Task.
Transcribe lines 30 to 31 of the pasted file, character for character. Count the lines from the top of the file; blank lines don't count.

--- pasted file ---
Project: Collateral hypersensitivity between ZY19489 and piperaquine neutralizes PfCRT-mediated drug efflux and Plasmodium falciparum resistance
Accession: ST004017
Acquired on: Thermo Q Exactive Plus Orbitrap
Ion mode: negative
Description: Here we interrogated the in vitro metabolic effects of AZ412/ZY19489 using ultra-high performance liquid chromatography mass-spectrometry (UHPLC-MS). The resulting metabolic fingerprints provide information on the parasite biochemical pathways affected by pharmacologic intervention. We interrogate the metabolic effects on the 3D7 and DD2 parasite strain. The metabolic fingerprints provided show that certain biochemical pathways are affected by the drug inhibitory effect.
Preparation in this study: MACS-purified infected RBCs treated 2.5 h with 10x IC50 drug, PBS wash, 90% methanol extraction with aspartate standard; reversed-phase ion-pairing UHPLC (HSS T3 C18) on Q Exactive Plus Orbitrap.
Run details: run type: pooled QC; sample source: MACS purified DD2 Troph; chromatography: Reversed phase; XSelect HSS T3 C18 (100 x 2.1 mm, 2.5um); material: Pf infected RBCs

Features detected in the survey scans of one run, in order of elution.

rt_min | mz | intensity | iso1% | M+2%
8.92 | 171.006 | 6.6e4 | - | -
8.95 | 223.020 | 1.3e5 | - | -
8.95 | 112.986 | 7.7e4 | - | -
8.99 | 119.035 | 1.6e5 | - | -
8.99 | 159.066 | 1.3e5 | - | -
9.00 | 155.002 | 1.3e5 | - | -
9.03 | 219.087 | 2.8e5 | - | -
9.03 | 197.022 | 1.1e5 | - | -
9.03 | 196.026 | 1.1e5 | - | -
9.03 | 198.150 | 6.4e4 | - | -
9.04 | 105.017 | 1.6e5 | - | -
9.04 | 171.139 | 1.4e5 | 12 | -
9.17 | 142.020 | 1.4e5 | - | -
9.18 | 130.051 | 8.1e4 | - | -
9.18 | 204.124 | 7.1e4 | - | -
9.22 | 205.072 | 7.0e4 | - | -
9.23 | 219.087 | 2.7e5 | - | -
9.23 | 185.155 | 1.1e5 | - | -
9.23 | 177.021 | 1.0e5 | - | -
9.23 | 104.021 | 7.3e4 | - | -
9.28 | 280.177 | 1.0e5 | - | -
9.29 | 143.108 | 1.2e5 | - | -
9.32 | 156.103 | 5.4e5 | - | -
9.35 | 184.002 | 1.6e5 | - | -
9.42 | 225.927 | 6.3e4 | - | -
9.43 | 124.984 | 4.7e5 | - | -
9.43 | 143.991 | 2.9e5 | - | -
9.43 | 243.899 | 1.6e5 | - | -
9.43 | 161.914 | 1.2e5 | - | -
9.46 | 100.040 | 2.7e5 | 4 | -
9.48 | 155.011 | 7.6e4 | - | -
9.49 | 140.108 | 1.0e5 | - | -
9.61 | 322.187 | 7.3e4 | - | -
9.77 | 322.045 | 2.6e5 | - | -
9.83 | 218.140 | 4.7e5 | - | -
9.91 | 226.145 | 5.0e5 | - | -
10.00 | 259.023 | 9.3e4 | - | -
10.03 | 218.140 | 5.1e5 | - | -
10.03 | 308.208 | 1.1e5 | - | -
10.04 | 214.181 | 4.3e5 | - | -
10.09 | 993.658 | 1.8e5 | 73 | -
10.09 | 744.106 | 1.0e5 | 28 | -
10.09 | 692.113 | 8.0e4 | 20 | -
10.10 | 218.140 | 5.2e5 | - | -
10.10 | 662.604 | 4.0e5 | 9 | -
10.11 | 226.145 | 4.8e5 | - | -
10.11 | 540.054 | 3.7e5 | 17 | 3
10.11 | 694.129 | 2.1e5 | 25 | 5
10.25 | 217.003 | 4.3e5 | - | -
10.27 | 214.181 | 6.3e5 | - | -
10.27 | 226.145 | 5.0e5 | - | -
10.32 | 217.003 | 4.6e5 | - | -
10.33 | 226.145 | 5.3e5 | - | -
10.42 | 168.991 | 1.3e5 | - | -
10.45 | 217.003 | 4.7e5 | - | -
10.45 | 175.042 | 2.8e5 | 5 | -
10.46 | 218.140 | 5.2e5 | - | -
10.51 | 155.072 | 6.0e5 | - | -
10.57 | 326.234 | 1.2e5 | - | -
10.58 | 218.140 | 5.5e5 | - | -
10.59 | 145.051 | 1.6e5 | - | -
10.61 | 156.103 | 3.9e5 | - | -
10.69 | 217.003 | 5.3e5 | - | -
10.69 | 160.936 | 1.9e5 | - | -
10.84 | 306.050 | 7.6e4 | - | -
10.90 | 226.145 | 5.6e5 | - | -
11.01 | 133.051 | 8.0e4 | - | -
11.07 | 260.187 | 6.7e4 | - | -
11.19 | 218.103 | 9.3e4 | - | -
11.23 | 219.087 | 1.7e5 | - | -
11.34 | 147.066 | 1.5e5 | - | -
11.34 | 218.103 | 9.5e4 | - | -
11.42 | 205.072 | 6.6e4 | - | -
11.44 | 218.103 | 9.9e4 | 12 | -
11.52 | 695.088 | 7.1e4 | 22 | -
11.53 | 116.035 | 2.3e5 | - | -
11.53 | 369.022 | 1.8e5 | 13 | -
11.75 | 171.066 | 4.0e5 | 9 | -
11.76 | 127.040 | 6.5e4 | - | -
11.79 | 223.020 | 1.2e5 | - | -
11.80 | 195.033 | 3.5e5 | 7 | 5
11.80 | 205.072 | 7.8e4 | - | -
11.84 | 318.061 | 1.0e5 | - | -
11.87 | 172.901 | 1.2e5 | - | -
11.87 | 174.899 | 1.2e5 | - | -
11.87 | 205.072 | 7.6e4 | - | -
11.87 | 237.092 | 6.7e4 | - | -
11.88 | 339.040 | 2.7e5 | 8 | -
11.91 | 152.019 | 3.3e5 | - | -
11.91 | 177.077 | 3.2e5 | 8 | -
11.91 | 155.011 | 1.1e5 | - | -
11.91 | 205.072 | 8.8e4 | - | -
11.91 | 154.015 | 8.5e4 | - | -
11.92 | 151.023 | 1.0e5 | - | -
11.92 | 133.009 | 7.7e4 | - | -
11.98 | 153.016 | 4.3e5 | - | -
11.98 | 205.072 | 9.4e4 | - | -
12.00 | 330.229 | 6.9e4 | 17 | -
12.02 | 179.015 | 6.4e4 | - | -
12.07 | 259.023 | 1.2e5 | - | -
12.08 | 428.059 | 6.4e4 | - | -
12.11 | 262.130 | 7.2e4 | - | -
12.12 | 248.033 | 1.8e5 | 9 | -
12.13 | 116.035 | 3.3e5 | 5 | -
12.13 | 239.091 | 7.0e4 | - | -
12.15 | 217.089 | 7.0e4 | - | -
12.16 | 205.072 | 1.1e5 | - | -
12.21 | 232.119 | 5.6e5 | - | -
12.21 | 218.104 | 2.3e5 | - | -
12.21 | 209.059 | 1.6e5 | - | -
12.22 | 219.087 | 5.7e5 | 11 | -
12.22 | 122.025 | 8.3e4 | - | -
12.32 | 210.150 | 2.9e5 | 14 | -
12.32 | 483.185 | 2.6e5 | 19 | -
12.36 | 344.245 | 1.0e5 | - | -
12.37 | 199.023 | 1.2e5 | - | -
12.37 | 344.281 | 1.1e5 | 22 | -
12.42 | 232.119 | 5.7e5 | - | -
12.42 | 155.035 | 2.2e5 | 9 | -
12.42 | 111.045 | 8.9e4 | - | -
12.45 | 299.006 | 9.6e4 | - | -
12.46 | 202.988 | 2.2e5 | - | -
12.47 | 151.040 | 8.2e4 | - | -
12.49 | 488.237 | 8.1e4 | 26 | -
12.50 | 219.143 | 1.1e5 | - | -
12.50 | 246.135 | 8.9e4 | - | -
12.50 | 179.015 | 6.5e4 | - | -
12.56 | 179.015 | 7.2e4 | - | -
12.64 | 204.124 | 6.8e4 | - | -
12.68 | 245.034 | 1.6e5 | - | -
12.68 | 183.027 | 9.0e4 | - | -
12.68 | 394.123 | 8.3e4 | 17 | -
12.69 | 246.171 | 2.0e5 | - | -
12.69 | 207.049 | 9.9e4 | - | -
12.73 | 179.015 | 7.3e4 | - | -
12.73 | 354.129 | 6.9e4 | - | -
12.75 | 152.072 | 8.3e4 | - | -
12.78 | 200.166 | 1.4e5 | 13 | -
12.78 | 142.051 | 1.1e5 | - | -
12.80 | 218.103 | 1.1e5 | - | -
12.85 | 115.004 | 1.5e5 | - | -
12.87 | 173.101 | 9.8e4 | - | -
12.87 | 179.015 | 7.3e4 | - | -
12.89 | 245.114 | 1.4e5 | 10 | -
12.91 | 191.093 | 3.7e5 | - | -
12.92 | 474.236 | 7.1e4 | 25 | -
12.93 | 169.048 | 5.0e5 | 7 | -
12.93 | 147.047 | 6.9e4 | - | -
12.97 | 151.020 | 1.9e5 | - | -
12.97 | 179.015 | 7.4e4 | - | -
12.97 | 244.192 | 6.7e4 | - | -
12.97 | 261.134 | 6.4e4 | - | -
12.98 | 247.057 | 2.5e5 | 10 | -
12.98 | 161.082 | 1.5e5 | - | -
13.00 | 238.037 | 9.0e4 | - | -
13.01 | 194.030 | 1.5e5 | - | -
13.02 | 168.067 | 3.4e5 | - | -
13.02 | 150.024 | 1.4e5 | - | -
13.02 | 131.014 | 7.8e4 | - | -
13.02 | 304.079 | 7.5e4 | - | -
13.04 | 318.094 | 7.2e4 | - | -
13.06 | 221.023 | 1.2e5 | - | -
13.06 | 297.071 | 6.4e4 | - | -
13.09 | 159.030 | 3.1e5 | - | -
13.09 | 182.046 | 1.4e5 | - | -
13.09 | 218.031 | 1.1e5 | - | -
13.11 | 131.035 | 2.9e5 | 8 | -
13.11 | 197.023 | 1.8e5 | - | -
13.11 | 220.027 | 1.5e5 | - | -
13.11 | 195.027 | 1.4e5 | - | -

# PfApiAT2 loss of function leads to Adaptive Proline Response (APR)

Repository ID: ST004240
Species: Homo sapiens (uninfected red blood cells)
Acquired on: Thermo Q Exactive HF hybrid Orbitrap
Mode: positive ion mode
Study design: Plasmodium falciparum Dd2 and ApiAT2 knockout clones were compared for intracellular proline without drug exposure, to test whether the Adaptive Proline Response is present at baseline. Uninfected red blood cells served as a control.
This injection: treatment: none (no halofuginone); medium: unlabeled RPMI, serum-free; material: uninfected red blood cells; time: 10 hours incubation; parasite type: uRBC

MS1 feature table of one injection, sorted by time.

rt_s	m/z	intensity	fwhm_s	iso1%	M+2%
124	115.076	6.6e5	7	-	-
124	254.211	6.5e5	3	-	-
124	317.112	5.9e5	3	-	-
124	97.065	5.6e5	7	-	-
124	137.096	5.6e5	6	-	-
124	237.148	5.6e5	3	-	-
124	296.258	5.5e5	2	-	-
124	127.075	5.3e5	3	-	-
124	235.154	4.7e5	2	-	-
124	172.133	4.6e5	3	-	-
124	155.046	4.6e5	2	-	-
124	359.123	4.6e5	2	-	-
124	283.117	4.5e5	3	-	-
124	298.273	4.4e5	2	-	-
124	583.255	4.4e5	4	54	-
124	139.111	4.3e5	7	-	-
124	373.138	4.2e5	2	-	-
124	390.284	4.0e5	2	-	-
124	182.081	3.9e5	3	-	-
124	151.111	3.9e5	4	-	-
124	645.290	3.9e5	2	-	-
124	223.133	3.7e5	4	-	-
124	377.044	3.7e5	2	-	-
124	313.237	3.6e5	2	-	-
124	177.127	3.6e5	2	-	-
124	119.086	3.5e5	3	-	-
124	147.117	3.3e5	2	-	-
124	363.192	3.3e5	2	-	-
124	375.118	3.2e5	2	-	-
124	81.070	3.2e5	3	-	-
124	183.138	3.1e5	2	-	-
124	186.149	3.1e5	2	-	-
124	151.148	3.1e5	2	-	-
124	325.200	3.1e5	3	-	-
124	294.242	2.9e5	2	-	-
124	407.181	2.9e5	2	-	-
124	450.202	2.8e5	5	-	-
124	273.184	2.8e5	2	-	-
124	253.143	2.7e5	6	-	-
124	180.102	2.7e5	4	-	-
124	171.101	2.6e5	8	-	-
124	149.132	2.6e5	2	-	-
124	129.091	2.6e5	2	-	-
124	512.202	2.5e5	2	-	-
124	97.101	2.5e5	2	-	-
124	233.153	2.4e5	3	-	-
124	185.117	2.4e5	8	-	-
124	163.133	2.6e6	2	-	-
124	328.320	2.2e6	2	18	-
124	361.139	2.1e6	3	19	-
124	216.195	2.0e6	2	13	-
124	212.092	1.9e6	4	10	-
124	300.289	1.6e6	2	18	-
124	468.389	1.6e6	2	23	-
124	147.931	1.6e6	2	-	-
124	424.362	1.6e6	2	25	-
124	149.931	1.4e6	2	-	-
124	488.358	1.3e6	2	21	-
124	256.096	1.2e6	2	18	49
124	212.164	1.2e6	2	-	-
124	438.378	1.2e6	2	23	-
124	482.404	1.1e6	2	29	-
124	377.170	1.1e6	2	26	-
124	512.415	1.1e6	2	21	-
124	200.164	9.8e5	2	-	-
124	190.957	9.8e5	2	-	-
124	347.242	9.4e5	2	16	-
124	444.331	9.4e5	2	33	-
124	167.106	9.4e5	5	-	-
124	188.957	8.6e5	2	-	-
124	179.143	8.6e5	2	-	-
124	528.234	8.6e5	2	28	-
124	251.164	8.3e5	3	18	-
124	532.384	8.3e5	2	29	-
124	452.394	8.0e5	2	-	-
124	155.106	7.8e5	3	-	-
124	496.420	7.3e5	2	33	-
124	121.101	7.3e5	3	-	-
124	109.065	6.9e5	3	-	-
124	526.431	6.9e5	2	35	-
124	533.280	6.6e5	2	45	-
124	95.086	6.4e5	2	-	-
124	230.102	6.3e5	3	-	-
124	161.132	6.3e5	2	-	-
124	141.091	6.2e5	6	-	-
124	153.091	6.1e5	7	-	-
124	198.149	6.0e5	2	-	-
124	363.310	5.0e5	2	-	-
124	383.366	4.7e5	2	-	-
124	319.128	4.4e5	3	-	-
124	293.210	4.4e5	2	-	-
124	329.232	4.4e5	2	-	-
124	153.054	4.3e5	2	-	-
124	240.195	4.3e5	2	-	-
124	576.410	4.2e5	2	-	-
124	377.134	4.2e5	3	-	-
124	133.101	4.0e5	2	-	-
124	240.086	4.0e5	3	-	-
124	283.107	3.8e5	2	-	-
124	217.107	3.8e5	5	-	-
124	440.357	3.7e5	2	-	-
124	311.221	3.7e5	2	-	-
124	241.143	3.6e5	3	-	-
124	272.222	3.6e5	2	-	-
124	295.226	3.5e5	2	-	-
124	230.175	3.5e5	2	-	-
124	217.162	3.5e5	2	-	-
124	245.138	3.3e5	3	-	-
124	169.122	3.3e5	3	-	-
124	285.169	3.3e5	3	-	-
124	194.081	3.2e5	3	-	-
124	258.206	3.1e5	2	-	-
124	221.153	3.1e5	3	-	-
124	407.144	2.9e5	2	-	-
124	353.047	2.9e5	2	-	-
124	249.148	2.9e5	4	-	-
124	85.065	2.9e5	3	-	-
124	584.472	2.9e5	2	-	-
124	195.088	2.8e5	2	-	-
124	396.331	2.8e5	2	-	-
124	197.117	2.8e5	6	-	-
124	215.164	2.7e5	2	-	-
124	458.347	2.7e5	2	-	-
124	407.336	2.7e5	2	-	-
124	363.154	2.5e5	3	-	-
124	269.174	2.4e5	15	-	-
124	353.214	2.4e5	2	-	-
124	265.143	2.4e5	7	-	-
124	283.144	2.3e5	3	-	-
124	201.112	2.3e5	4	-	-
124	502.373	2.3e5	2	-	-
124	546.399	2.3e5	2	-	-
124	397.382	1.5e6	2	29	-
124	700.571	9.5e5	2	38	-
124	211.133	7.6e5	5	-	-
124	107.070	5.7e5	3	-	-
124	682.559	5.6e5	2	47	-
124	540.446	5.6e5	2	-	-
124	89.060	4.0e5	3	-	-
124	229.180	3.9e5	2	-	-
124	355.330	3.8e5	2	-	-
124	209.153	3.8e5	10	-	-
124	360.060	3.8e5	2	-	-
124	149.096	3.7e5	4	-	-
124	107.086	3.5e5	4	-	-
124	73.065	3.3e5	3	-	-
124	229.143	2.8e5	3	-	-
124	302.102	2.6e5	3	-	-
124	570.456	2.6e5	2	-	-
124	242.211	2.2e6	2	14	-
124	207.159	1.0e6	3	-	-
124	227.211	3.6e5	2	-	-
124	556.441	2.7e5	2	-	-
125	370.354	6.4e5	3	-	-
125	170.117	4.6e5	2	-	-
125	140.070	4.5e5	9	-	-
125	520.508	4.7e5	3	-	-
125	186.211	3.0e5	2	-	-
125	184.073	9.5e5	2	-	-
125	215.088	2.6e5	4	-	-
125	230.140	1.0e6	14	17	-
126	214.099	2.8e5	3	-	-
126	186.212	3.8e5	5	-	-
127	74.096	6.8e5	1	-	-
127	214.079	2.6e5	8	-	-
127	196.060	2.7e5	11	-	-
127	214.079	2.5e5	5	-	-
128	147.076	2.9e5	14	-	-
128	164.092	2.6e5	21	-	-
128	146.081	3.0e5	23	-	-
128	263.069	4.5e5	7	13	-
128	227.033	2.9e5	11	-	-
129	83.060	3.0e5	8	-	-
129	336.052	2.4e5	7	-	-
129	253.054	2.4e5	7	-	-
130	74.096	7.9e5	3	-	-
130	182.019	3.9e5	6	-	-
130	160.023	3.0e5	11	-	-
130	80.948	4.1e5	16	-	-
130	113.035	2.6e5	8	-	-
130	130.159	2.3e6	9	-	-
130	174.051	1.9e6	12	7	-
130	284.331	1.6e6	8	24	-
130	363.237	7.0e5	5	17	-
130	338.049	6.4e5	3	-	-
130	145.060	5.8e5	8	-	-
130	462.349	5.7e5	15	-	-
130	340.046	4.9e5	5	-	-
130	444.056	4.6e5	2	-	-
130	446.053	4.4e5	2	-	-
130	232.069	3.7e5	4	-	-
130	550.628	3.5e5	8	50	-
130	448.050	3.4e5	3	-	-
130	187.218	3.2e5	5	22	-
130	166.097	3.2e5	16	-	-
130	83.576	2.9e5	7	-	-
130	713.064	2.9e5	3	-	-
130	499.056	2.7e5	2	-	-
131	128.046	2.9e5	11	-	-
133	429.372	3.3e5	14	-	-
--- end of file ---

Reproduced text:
9.28 | 280.177 | 1.0e5 | - | -
9.29 | 143.108 | 1.2e5 | - | -